Let it go


Nothing super exciting going on right now. I’m trying to wrap up the year on a good note. Gosh, all these protocols and procedures are driving me crazy! So much grading and paper work—eek. Today, my students had a sub for the first time all year, and I felt like a mother leaving her kids with the babysitter for the first time. Did I leave good instructions? Are they going to clog the drain with acrylic paint and sneak into the storage room? Will they split into rival factions and battle to the death? I know: let it go.

After my meetings, I met up with B and had some of his raspberry lemonade, some frozen strawberry lemonade, and finally a strawberry fruit bar. (That should be enough antioxidants to not only keep Alzheimer’s at bay, but to grow my brain to three times its natural size.) We walked back to his apartment and watched several episodes of Real Housewives of New Jersey, which, given the balance of tangerine-skinned cougars and passive-aggressive catfights between menopausal Italians, was more entertaining than it has any right to be.



How do you sleep? I’ve found that the best way for me is with one arm behind my head. A downfall about this position is that it makes you more susceptible to getting tickled (I speak from experience). I also prefer to have my toes covered because one, it makes me feel more safe and two, I can’t forget a story I heard when I was younger about a ghost tickling someone’s feet at night. (The storyteller was a priest, so I believe him.) Lately, I like to sleep close against the wall with my blanket wrapped tightly around me. Strange?

As odd as some of my sleeping habits may seem, that position above is the most absurd. What was I thinking? How can that be comfortable? Doesn’t my toe look like a finger?  Enjoy!

green with envy

Two dresses that caught my eye from Cannes Film Festival.

Cannes_09Devon Aoki, in Robert Cavalli. Rachel Weisz, in Christian Dior. Source: Style.com

Now that’s what I call music, Vol. 1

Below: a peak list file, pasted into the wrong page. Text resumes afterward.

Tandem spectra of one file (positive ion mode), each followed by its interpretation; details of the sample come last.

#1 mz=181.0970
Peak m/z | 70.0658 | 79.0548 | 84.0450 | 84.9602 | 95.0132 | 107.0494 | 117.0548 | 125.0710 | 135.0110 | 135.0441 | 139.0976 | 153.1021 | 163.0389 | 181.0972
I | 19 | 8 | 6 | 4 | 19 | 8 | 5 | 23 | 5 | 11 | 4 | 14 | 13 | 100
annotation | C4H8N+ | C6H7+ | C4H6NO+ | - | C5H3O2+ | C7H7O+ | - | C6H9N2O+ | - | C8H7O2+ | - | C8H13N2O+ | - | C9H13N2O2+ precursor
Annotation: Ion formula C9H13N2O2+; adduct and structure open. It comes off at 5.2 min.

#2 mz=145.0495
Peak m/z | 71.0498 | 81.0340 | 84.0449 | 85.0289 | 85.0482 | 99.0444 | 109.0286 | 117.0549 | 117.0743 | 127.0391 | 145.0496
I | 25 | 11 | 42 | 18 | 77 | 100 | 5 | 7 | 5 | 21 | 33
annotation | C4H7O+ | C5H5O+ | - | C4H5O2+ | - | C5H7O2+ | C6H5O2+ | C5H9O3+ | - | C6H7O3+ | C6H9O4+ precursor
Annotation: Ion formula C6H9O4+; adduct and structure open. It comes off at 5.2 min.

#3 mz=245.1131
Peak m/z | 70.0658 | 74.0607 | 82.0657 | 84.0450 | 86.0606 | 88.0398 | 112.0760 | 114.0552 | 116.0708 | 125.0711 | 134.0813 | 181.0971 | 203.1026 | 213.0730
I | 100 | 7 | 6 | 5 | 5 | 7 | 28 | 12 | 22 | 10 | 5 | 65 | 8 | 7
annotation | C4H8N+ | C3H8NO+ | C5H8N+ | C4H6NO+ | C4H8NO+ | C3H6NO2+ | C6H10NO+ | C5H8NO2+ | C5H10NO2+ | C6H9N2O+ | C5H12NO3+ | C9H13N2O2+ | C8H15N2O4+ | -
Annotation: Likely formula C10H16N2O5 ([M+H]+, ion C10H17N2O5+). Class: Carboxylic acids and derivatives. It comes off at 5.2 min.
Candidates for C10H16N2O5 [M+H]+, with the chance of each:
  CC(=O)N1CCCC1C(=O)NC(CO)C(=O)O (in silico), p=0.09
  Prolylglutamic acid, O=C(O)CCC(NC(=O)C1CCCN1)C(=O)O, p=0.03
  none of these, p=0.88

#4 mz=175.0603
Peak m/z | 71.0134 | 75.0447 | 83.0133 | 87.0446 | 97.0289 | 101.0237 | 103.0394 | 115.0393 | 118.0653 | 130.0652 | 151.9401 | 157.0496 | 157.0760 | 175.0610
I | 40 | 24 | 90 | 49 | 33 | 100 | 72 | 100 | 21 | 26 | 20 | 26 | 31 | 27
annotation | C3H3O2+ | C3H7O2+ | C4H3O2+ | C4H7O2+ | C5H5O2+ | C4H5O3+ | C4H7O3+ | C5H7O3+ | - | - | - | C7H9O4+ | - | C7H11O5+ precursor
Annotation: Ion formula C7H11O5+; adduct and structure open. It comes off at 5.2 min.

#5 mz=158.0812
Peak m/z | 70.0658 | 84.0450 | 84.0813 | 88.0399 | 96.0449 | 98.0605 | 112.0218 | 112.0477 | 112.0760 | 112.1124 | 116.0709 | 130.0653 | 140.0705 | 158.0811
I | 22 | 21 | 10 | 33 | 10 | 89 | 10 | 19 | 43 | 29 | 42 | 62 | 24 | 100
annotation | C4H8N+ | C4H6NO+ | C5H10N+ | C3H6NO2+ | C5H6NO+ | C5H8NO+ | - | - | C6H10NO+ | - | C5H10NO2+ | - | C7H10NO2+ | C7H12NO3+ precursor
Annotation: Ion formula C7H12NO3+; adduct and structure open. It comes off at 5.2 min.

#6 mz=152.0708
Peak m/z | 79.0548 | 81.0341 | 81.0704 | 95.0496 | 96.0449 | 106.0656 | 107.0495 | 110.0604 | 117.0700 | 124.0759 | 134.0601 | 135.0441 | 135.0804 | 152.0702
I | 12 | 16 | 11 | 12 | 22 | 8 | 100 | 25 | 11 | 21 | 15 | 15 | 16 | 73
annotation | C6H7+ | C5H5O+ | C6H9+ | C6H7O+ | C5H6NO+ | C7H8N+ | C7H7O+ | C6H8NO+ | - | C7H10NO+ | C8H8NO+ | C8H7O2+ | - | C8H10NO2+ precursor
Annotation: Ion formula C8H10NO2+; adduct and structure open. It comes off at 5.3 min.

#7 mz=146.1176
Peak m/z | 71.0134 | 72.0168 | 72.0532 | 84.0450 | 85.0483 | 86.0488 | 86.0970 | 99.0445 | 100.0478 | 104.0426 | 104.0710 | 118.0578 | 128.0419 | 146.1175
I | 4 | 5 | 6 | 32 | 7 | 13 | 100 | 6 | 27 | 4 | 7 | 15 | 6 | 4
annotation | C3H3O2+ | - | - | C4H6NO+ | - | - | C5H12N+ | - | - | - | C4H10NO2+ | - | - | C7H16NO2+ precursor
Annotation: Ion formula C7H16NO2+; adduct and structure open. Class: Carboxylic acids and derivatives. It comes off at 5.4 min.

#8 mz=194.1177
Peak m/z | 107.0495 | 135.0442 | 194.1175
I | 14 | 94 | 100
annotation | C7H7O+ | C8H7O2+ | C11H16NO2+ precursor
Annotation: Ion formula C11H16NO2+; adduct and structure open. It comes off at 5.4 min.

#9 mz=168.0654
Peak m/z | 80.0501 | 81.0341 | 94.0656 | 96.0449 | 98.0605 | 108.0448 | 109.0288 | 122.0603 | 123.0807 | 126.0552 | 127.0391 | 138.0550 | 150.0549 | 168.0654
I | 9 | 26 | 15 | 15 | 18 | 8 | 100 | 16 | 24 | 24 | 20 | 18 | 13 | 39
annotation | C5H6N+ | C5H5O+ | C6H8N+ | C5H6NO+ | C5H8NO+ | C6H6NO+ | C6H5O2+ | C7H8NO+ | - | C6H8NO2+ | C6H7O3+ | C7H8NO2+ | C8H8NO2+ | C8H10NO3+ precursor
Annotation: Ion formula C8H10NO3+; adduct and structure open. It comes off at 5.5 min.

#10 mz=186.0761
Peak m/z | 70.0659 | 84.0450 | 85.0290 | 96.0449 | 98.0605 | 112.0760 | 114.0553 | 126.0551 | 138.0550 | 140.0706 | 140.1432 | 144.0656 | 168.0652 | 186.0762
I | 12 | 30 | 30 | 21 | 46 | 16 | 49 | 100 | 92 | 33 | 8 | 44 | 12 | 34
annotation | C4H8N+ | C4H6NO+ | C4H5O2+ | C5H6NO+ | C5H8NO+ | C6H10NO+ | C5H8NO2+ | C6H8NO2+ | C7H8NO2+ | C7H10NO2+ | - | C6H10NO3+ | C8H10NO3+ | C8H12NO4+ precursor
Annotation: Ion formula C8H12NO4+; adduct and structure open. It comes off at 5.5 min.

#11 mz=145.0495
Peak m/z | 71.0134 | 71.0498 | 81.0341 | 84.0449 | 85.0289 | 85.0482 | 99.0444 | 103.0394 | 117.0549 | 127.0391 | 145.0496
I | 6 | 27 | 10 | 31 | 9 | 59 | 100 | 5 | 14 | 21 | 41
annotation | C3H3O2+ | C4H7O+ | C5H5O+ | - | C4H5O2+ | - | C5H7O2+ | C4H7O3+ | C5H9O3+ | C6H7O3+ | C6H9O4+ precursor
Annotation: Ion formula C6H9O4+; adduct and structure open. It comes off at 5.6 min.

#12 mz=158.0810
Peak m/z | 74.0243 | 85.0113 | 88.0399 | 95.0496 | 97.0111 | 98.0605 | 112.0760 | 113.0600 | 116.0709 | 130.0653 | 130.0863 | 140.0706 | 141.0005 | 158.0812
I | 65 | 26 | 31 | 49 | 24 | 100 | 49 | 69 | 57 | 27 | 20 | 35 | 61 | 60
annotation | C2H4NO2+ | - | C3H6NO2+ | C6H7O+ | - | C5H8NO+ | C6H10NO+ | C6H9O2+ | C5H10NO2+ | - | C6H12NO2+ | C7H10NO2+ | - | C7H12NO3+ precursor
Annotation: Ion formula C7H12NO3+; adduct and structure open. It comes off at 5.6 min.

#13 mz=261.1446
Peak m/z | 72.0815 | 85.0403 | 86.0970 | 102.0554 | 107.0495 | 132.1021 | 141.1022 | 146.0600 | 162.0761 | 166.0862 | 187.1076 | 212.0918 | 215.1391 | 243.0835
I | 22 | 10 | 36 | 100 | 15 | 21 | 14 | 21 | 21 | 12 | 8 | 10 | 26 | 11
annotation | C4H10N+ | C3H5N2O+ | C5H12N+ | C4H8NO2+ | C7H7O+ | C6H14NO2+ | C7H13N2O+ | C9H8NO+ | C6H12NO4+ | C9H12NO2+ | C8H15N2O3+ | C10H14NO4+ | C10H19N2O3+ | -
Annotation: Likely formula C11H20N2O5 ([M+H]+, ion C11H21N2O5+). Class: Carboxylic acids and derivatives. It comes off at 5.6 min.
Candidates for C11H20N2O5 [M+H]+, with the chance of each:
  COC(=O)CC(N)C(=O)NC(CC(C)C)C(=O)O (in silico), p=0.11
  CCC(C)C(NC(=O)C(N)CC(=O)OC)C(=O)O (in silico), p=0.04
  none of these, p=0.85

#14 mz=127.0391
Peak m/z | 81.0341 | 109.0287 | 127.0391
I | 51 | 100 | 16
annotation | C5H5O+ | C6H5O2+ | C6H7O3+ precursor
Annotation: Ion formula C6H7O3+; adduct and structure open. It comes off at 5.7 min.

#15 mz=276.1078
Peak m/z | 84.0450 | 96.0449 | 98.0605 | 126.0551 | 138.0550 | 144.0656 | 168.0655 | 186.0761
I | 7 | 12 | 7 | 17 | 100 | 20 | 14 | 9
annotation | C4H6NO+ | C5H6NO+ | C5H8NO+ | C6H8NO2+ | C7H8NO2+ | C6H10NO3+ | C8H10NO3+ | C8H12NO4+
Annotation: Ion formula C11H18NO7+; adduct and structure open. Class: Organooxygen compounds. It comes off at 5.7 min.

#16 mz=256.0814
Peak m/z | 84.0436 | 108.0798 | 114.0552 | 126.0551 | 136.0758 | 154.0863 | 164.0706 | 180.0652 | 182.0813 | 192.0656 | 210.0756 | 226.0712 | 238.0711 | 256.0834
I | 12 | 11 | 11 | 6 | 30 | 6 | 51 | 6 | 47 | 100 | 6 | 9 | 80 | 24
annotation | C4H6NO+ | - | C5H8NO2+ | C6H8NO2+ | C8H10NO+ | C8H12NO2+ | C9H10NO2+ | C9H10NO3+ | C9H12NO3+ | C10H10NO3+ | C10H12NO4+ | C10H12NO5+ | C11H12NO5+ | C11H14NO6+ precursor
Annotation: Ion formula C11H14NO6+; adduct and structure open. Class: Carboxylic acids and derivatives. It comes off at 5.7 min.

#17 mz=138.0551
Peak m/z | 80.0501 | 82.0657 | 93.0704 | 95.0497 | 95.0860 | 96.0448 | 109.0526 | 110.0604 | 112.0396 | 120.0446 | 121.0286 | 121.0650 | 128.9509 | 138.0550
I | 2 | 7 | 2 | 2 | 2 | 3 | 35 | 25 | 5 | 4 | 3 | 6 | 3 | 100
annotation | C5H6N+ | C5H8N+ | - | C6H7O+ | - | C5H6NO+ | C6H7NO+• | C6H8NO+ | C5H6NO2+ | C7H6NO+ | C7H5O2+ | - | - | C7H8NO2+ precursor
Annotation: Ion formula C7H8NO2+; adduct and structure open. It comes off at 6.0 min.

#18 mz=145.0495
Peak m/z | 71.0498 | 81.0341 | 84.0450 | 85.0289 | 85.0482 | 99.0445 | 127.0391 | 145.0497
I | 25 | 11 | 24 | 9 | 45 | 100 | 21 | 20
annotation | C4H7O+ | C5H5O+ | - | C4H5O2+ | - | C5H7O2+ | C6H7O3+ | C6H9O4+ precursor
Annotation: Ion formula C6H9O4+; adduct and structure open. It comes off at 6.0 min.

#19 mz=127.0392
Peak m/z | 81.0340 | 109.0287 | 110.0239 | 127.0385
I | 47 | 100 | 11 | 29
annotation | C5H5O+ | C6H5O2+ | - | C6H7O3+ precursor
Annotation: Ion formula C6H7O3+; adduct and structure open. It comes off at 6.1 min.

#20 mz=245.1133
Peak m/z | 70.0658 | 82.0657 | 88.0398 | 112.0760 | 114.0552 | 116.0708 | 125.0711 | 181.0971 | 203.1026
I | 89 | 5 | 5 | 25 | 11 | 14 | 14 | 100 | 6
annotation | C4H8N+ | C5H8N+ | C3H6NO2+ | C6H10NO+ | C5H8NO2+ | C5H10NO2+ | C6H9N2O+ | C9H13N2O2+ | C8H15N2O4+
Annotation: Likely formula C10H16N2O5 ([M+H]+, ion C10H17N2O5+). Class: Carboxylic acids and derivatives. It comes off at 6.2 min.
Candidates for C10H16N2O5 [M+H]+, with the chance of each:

I recently wrote a few reviews for Pitchfork. Here are some tidbits.

Ekkehard Ehlers / Paul Wirkus, Ballads
Scientific order and detail abounds, but it is balanced by both members’ free-jazz passion for chaos (in, for one, the lost-in-space tumult of “Ruchy”) and drift (perfected in the soothing tremolo of “Wiem”). This constant motion between precise blitzkrieg and restorative détente sums up the partnership of Ehlers and Wirkus.

Harlem, Free Drugs;-)
Even without clever language or arrangements, their elemental yearning for teenage kicks makes up for that. They may not be adding much to the neo-Nuggets formula, but their channeling of those fuzzed-out relics of rock history is so painstakingly slipshod, so studiedly aggressive, and so exuberantly ominous, that listeners won’t give a fig about the lack of novelty

Isis, Wavering Radiant
For more than a decade, the Los Angeles five-piece has maneuvered between cries and whispers, dirt and polish, bruising noise and narcotic subtlety, repeatedly redrawing the borders of the one genre that accommodates them, metal, as they annex more sonic territory beyond it. This means trading metal’s usual symphony of downtuned riffs for a broader set of digressions and moods


this is our ending, this is our past

I’ve been more and more surprised by the opportunities there are in Texas for the visual arts both in the classroom and for artists. Robyn O’Neil is the latest artist to win the Hunting Art Prize—$50,000! She’s also been featured in the Whitney Biennial and Vitamin D.

thesefinalhoursembraceatlastthisisourendingthisisourpast_smallThese final hours embrace at last; this is our ending, this is our past.

This is one of my favorite pieces by O’Neil and when BJ bought an issue of The Believer, it was included as a huge insert.


A death, a fall, a march: toward a better world, graphite on paper. (Winning piece)

Wild Things

Happy find via Magic MollyWe Love You So, a website devoted to the many sources that shaped the making of Spike Jonze’s adaptation of Where the Wild Things Are. It made me think of my student teaching experience in Pawtucket, RI, where we incorporated the book into a 2nd grade art lesson. 

wildthingsboxA package from Max arrives…

wildthings_coleWild Things getting ready for a dance party…

faith_suitcasePacking a suitcase for the her Wild Thing, Faith…

Afterwards, my students insisted that they danced with their creatures to Rihanna’s “Umbrella.” What you’ll never see: the 3rd graders teaching me how to dance to Soulja Boy!